Comment: Theresa May sheds off the stiff Maybot but feisty Brexit speech offered very little new

Theresa May’s speech this afternoon, in which she defended her Brexit efforts, was an expression of her humiliation at last night’s repudiation of her Chequers deal by European Union leaders in Salzburg.

It was also, arguably, a statement of thinly veiled contempt for the suffocating position she has found herself in due to heightened pressure from the EU, the Brexiteer faction of her party, and Europhile Conservative MPs.

The Prime Minister’s stern, barbed response to her ambush in Salzburg, demanding the “respect” she has given the EU to be returned, was a particularly striking development after months of what appears to have been a polite, if awkward, stalemate.

Whilst nothing particularly new regarding her policy on Brexit was revealed, this speech marks a specific shift in tone when it comes to Mrs May’s engagement with Europe.

Her criticisms of her treatment by EU leaders and negotiators, and even the shaky, wavering tone of her voice, signify a movement away from her frequently satirised reputation as the meek, unemotional, and stiff ‘Maybot’.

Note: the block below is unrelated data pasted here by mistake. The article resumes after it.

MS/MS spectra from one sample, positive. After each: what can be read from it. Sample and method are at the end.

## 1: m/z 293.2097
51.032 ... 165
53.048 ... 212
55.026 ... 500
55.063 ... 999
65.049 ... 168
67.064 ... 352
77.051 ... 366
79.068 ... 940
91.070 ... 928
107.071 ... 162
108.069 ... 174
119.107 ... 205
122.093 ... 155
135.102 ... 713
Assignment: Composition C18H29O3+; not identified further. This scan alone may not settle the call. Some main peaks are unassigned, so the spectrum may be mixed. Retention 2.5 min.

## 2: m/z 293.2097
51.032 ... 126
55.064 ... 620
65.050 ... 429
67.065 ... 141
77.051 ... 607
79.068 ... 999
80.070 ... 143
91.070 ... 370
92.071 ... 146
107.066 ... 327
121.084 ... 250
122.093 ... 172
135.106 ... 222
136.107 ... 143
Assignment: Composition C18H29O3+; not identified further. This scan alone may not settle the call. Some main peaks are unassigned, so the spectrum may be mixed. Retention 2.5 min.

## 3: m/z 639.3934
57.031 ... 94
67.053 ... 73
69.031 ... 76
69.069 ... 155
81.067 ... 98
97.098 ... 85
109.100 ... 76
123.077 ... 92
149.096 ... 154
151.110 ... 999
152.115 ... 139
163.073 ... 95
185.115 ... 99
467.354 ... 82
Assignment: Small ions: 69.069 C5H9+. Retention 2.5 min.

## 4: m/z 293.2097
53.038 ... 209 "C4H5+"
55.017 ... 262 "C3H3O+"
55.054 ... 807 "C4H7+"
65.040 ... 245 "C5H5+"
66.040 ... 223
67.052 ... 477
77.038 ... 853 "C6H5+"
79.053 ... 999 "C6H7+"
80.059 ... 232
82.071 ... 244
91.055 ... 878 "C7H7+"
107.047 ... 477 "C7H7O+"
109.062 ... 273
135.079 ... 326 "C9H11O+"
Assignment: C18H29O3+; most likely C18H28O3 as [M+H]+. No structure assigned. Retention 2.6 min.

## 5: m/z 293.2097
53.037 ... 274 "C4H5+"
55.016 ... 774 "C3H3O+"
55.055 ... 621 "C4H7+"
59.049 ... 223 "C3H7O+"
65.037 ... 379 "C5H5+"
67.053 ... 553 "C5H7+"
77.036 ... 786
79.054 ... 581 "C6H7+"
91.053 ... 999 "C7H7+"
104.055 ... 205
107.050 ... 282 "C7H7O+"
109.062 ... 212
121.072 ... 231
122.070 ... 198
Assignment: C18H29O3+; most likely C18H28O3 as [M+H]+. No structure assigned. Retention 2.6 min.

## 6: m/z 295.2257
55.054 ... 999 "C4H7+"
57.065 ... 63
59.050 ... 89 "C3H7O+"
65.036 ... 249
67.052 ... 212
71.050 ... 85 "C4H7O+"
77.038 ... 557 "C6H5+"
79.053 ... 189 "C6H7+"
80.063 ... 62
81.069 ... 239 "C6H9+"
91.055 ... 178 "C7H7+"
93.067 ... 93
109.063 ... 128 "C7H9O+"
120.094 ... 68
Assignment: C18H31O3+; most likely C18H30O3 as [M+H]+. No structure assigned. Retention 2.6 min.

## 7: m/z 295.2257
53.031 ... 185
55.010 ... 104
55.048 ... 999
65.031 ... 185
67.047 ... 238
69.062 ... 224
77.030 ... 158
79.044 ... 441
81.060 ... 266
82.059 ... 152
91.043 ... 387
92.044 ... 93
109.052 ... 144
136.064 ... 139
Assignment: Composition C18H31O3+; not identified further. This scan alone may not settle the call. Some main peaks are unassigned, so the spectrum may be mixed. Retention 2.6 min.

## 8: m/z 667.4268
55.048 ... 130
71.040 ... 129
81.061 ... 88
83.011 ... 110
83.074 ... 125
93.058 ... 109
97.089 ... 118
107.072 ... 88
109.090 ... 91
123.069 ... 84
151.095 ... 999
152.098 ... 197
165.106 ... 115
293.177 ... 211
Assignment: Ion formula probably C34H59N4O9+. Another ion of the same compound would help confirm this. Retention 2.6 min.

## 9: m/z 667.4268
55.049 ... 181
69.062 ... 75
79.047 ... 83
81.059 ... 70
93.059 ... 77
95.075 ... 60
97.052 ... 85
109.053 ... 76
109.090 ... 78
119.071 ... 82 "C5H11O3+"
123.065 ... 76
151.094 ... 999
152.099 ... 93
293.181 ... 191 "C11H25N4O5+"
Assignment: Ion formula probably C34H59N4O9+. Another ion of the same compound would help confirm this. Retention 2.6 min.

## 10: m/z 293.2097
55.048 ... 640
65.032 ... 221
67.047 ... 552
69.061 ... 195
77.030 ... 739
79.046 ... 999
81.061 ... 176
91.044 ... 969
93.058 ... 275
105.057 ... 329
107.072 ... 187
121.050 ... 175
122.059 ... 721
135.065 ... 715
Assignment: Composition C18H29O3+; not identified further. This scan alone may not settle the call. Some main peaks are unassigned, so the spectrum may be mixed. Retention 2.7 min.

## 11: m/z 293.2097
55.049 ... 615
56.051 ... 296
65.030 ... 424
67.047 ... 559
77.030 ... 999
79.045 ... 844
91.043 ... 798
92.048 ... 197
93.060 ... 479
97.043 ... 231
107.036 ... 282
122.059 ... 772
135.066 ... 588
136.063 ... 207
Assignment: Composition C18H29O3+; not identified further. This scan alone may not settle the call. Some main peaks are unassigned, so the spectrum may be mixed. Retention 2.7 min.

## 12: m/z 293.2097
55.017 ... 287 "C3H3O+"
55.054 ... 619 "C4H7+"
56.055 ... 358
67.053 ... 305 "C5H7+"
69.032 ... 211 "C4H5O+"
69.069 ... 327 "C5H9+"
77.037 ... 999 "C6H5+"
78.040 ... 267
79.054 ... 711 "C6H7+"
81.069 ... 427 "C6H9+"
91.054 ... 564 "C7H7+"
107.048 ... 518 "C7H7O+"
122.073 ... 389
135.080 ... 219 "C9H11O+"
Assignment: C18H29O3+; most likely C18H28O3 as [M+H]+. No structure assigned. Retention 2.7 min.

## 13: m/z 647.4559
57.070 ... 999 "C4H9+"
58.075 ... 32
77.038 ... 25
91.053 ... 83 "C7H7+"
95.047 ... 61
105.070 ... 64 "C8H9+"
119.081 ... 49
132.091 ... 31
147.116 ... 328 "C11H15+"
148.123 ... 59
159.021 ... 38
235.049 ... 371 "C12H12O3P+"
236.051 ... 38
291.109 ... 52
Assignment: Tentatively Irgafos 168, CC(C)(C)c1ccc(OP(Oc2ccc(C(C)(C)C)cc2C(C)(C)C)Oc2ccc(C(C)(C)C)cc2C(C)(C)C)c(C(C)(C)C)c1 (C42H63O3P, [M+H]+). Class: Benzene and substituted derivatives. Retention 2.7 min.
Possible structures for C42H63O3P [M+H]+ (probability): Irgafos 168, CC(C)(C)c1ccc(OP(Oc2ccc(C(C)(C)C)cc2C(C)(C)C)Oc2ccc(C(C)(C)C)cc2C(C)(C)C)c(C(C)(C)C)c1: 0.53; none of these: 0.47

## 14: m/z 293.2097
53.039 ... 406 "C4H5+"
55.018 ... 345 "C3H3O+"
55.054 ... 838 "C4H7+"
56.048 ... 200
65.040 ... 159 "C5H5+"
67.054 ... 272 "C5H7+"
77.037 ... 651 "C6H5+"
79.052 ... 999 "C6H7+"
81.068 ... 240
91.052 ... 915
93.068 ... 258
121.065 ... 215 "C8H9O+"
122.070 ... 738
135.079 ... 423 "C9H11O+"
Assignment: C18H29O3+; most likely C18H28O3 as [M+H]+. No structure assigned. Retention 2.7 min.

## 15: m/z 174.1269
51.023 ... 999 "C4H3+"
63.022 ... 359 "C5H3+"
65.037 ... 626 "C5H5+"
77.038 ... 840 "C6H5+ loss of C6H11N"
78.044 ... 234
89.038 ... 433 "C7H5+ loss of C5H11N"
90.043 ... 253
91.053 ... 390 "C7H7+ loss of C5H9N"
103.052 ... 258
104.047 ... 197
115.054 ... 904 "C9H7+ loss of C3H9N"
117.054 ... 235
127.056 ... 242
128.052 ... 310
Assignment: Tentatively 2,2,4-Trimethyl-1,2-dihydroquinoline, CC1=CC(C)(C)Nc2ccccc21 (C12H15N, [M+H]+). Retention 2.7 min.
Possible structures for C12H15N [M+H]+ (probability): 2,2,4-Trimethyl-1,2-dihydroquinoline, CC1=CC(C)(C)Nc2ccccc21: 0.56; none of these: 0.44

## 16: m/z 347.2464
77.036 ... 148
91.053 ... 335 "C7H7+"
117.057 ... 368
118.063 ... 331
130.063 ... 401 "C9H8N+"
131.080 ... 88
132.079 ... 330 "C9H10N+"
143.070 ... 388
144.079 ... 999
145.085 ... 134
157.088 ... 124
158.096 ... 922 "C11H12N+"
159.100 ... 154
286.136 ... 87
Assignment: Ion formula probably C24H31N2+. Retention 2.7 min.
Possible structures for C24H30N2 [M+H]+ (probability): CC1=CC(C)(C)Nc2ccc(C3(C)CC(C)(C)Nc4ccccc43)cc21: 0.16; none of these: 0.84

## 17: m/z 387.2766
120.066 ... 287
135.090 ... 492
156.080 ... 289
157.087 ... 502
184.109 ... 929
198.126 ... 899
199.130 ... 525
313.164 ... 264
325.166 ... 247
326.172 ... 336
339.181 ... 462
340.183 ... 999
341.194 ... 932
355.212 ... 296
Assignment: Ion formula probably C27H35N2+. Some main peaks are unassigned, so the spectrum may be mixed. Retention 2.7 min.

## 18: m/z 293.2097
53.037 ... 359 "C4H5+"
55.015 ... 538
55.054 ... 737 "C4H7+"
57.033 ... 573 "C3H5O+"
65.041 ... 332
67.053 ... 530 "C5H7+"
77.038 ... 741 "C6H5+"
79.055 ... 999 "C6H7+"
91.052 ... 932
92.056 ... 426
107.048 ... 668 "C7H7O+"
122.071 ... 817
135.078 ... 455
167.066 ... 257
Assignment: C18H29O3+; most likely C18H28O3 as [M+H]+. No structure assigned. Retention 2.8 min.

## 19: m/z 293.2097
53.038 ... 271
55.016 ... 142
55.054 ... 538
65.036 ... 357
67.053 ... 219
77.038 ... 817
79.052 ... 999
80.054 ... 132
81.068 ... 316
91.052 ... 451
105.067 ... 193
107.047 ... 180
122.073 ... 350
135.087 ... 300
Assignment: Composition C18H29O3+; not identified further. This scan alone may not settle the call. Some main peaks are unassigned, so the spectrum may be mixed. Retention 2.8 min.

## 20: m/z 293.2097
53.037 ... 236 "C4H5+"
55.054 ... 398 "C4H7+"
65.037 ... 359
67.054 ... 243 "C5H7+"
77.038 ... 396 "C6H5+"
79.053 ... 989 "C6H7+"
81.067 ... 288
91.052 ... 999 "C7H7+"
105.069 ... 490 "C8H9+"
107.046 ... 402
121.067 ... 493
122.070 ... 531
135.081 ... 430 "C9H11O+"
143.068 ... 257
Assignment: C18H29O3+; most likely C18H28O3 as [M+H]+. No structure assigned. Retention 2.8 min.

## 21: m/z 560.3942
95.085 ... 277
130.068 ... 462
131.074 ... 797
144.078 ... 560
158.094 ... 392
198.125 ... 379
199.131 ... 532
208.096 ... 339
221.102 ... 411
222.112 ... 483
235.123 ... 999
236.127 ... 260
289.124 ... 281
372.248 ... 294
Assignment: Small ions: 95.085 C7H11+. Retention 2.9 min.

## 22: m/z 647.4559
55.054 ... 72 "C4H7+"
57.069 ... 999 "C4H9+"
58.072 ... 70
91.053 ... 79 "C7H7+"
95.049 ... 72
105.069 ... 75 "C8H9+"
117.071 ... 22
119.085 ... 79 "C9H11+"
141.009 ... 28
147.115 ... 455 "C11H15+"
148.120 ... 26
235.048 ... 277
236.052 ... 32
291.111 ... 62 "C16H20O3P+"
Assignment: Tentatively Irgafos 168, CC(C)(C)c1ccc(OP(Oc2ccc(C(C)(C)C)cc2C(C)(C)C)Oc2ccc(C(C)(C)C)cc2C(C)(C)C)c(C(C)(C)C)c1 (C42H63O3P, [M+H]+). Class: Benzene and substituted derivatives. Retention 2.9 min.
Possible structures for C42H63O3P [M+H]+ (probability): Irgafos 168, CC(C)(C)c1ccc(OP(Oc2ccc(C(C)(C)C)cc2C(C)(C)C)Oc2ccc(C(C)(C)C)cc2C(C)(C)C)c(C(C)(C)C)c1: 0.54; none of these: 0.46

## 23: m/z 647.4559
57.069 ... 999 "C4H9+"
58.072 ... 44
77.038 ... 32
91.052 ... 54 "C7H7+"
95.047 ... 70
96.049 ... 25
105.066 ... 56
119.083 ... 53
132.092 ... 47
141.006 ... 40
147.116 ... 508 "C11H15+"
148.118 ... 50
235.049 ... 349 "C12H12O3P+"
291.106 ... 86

Indeed, her assertion that “it is not acceptable to simply reject the other side’s proposals without a detailed explanation and counter proposals” seemed almost personal in its frustration.

However, apart from her tonal shift from robotic to angry, Mrs May’s speech did very little to clarify Britain’s situation with regard to Brexit, and offered nothing new except the repetition of established platitudes which have featured in countless previous speeches.

The Prime Minister repeated her established position on preventing a hard border with Ireland, her refusal to overturn the referendum (despite ever-growing calls for a ‘People’s Vote’), and her rejection of a Norway-style trade agreement, which would leave Britain as a “rule-taker” rather than an autonomous state.

With an escalation of rhetoric in her bruised warning to the EU not really leaving Britain anywhere further from crashing out with no deal, Mrs May’s final claim that “No one wants a good deal more than me” points further to the increasingly clear fact that, despite her efforts, she is not the best person to secure it.

As her ostensibly severe moment of defiance against the tactics of her negotiating partners ended, Mrs May proclaimed in her harshest tones: “we stand ready.”

Before turning and walking away awkwardly once again.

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